Foreclosures reach record numbers again in July
For the fifth month in a row, we've seen foreclosure filings rise. Another 360,000 properties received foreclosure notices, which includes default notices, scheduled auctions or bank repossessions. That's an increase of 7 percent over June and 32 percent over July 2008. One in every 355 U.S. homes had at least one filing in July. More than 87,000 homes were repossessed.Three factors have contributed to the jump: some state moratoriums were lifted, option ARMs started to reset and job losses continue to mount. Option ARMs were typically used for more expensive property, and greater numbers of higher-priced homes that financed using the exotic tools are now entering the foreclosure process. Also more prime borrowers with better credit histories who could afford more expensive homes are now falling behind, as job losses mount.
Arizona, California, Nevada and Florida continue to be the hardest hit, with Las Vegas holding the number 1 spot for the 31st consecutive month. One in every 47 homes got a foreclosure filing in July and, for the first six months of 2009, one in every 13 properties in Las Vegas was hit. In sheer numbers, however, California had the most foreclosure filings - 108,104. In Arizona, one in every 135 homes got a foreclosure filing and in Florida the rate was one for every 154 homes.
Other cities that have not been hit as hard are starting to show strain. For the first six months of 2009, Seattle's foreclosure rate jumped 72 percent over the July 2008 numbers; one in every 107 homes got a foreclosure filing. Minneapolis's foreclosure rate jumped 58 percent, or one in every 90 homes, while Phoenix jumped by 51.7 percent, which represents one in every 22 homes.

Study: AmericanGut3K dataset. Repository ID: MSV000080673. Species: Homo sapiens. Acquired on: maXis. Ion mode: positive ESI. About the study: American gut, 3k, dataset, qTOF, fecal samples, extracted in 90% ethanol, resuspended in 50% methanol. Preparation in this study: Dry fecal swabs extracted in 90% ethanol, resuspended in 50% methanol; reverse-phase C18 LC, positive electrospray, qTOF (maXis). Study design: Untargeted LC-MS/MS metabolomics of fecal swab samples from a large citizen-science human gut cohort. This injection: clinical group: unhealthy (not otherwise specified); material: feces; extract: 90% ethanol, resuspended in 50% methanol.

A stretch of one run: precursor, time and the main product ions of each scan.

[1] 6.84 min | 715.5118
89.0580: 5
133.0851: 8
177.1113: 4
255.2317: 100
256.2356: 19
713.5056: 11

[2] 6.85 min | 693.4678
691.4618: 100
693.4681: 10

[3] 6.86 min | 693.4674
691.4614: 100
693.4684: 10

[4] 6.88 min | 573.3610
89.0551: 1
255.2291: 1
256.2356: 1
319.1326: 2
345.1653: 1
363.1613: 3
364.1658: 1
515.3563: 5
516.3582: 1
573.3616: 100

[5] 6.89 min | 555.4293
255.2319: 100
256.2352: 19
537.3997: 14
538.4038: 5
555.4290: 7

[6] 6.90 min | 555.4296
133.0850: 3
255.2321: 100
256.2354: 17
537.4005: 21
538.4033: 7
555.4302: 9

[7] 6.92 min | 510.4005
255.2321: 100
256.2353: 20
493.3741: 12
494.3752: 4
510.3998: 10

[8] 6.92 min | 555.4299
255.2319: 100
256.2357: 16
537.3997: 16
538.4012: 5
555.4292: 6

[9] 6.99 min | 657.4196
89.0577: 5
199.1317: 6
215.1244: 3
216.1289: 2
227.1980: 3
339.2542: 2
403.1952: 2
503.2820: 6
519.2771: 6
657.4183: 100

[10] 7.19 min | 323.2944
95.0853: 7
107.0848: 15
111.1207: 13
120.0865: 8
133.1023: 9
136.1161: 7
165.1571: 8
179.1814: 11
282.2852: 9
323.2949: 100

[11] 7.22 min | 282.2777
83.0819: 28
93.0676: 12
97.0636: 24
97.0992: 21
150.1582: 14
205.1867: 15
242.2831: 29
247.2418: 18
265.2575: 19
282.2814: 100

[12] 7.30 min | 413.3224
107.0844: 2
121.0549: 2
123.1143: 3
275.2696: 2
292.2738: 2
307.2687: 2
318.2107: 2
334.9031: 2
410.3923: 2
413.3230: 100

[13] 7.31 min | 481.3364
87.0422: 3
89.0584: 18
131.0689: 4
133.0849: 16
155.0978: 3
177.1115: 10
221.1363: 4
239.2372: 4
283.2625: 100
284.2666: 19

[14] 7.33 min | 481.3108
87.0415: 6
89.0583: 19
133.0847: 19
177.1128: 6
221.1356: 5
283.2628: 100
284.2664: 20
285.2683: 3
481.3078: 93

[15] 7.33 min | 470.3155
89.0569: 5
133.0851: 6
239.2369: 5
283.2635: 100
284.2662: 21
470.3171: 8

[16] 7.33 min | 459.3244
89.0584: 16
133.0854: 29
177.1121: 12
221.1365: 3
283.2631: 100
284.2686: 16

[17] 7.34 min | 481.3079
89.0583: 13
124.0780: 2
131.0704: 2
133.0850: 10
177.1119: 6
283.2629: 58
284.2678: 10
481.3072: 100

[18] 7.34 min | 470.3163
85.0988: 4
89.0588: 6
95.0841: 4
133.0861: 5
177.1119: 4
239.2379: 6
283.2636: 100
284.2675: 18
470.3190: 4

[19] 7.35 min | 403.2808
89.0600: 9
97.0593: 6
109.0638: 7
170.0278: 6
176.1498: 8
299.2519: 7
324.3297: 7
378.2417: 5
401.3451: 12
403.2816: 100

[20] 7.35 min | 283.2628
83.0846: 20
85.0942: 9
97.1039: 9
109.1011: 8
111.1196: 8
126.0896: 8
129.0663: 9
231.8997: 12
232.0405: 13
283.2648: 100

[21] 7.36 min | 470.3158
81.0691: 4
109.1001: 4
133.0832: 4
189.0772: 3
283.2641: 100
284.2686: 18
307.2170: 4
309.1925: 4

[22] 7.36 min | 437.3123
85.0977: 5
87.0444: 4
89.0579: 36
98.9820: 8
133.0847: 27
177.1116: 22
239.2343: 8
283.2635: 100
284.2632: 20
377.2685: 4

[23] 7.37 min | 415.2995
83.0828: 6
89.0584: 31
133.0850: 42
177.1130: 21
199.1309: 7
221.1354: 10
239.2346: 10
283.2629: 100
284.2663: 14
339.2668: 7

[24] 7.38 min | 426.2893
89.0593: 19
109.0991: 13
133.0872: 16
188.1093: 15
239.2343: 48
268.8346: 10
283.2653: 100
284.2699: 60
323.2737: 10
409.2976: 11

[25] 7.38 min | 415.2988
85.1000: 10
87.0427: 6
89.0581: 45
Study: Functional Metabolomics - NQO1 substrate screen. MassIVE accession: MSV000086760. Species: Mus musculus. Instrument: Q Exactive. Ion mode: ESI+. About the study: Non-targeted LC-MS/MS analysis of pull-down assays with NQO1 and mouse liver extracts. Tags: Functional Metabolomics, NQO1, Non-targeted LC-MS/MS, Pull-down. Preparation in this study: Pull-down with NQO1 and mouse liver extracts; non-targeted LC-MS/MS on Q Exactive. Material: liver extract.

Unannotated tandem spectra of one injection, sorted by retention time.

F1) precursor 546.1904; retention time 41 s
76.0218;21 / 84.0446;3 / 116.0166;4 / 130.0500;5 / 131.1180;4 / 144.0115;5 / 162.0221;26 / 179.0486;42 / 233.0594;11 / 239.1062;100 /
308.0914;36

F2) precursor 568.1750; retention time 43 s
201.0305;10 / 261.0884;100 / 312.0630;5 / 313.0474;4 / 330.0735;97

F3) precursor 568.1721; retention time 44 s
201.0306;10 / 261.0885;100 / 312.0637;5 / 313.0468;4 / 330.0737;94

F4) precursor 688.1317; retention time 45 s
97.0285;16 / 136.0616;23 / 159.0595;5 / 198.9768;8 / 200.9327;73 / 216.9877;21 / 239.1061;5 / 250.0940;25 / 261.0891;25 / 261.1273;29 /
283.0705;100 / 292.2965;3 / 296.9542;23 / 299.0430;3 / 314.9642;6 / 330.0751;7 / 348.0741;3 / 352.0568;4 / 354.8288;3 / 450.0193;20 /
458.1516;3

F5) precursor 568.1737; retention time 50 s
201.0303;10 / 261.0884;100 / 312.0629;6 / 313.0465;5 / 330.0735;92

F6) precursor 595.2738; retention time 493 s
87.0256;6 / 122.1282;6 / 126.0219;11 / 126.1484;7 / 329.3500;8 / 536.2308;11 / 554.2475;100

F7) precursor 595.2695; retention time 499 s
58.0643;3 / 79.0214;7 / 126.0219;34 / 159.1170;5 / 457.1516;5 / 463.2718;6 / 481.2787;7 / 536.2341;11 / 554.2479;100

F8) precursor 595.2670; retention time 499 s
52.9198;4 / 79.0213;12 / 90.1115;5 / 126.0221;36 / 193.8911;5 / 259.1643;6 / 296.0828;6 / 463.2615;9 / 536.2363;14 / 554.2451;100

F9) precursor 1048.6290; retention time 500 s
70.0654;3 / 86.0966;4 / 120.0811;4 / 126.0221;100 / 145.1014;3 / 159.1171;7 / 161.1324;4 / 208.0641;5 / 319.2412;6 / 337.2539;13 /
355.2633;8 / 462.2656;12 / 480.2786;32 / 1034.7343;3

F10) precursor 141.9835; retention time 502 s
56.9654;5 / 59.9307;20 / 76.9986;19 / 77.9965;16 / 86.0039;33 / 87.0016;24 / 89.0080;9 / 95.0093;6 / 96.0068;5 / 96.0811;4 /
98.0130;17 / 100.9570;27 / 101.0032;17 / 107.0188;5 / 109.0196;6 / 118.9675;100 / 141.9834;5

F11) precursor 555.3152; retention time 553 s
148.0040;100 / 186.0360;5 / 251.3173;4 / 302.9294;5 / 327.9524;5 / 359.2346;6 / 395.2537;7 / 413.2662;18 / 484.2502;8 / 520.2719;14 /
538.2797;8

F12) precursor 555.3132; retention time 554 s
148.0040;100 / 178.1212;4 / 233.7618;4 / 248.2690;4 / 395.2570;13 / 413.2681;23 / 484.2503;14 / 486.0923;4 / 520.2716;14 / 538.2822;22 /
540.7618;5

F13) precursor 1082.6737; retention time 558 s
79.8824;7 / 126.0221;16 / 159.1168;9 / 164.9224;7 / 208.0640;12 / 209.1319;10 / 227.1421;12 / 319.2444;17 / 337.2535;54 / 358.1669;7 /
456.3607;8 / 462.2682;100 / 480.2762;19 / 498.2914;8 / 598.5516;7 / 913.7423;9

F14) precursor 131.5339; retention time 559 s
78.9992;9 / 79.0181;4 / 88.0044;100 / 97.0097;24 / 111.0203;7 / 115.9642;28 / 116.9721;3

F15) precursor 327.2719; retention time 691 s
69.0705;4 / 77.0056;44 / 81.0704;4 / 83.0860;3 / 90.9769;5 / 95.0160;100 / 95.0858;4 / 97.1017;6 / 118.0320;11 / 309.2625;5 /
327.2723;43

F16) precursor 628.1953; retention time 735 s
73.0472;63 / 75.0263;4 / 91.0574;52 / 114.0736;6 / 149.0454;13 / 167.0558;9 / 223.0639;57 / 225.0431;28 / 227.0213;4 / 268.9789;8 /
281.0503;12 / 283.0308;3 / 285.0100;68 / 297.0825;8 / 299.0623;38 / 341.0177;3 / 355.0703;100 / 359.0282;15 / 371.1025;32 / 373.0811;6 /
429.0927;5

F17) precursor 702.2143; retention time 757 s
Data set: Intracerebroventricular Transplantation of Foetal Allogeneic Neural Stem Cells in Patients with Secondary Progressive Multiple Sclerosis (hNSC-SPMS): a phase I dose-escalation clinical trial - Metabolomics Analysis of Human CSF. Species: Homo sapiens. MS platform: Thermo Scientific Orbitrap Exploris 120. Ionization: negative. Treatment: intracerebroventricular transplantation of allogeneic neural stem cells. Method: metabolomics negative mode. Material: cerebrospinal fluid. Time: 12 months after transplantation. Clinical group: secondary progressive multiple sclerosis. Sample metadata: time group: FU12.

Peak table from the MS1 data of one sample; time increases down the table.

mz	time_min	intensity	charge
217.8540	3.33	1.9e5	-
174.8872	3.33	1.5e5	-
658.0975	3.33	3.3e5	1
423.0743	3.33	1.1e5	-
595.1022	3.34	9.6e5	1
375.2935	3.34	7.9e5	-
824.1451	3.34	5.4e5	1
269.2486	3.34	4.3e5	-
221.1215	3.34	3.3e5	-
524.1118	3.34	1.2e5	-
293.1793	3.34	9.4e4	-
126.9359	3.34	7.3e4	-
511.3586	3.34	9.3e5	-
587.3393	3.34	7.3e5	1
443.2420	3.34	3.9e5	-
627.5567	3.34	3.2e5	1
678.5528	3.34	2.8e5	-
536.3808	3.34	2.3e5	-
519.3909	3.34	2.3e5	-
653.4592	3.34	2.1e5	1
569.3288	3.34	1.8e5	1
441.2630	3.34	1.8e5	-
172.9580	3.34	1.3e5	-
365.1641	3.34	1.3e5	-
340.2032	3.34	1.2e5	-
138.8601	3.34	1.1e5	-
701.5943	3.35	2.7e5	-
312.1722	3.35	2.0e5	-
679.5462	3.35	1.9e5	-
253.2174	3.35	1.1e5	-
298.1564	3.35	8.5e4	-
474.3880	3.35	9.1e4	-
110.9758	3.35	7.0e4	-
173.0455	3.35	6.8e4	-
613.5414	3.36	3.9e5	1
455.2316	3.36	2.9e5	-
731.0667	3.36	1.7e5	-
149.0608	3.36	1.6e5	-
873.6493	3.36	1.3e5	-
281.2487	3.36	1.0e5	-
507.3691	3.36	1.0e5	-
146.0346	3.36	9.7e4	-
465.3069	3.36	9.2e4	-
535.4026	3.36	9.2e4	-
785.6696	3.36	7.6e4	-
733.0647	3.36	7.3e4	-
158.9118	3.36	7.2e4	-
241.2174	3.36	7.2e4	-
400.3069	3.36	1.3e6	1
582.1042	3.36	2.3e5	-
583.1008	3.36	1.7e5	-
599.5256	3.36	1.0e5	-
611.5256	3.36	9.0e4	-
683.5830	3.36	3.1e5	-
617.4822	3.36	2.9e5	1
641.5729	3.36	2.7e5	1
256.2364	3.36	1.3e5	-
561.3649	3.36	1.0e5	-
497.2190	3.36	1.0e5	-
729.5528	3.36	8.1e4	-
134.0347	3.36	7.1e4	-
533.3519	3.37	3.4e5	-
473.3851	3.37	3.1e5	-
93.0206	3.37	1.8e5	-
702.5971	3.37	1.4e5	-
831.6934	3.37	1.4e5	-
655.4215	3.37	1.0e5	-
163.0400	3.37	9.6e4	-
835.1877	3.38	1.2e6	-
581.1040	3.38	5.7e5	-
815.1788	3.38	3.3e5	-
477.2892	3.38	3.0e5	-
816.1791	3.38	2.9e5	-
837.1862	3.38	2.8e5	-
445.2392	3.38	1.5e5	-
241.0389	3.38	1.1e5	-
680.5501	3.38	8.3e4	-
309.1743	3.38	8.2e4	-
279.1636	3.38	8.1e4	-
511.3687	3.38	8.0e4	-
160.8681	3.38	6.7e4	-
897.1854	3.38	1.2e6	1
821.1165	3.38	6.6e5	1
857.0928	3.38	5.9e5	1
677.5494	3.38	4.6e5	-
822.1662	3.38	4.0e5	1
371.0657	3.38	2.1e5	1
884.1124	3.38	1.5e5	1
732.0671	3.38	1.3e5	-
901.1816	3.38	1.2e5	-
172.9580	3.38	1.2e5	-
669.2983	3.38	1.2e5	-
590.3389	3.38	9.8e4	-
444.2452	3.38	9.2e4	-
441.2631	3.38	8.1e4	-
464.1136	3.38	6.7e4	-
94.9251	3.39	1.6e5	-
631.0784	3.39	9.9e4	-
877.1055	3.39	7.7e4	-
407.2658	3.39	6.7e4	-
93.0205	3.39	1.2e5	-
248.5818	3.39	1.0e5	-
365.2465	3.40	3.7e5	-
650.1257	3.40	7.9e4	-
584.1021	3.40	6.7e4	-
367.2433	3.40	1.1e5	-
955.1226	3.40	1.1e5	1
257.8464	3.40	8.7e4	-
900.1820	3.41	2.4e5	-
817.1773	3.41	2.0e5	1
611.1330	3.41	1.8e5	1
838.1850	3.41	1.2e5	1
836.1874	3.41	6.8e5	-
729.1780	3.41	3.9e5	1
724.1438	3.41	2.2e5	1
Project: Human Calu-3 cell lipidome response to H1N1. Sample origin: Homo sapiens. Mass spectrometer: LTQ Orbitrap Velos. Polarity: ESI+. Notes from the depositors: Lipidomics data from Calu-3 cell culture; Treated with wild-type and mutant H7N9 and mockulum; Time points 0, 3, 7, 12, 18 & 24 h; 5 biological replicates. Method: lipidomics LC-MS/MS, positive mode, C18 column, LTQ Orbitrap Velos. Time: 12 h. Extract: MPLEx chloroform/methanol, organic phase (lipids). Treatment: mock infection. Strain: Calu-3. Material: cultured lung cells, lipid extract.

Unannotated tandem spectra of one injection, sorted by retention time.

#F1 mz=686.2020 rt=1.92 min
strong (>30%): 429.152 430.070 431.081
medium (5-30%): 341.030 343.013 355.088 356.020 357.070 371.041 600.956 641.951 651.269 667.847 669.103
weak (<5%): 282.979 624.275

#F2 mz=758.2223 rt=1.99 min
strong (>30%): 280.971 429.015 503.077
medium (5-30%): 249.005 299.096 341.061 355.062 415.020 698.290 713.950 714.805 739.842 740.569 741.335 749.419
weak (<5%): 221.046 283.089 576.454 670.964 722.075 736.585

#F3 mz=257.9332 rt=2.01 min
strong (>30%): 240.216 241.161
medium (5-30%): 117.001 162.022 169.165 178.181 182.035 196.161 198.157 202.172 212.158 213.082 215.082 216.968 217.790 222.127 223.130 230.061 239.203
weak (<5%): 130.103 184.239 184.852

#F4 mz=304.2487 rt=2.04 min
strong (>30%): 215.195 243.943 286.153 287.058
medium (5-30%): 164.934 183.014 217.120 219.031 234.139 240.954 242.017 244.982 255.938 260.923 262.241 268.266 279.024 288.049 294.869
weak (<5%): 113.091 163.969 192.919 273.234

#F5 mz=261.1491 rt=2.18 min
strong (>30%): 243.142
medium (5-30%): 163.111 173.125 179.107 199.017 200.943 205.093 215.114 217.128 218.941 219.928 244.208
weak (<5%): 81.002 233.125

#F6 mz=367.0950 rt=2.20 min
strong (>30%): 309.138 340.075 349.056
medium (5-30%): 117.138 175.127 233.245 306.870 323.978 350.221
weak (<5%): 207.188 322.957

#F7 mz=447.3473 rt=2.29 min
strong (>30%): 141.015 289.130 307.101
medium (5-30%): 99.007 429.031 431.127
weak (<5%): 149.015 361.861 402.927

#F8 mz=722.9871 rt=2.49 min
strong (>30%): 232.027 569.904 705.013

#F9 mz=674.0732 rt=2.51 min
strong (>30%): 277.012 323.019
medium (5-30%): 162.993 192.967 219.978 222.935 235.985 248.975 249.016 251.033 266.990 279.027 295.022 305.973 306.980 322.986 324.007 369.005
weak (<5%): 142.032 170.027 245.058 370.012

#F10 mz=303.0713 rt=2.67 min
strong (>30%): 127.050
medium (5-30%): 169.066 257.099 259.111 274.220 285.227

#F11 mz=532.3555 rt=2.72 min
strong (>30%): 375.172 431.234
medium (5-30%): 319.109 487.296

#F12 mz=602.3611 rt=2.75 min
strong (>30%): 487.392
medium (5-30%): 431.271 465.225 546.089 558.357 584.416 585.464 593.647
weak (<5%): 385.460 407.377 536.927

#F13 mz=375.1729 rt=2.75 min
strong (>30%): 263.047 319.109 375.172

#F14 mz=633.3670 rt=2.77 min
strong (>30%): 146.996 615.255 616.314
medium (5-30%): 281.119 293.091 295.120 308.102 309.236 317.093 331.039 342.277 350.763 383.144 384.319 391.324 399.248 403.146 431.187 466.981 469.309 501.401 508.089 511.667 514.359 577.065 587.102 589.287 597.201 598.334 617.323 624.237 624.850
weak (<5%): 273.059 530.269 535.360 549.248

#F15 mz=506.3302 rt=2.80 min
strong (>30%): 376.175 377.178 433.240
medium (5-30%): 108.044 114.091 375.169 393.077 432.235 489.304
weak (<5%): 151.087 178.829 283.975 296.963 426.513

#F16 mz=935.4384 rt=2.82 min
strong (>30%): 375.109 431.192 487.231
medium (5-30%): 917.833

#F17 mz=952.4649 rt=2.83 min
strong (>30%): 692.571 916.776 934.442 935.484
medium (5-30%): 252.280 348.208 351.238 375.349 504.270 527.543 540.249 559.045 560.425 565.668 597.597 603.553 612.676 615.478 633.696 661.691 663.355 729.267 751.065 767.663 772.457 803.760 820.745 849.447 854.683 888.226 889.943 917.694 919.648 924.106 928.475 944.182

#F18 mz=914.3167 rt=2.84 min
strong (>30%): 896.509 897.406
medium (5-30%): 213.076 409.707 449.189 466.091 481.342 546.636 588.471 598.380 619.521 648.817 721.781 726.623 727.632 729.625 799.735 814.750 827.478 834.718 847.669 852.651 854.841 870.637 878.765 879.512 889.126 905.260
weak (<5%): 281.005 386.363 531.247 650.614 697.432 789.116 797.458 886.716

Cities seeing improvement in the past six months included New York, where foreclosure filings dropped by 23.5 percent, Boston, where with foreclosures were down 40.7 percent; and Houston, which had a 31.3 percent decrease.
Clearly, the mortgage modification incentives encouraged by the Obama administration are barely making a dent in preventing foreclosures. That's probably because, in about two thirds of the cases, foreclosure makes more sense for the bank than modification. The Fed has shown that people facing foreclosure fit into one of three categories; the first are those who, with an adjustment in payment, will be able to afford the home. The second are those who will fall behind again, resulting in another round of foreclosure filings, which will cost the bank even more money. Finally, the third will self-cure, which means they start paying again without help in two to three months.
Thus, in two of the three groups, banks will save money by refusing the modify the loans, which means that there is little incentive for them to work with people. Consequently, many banks are dragging their feet when it comes to implementing Obama's mortgage modification programs, even though they've gotten bailed out by the government.
Lita Epstein has written more than 25 books including The 250 Questions You Should Ask to Avoid Foreclosure."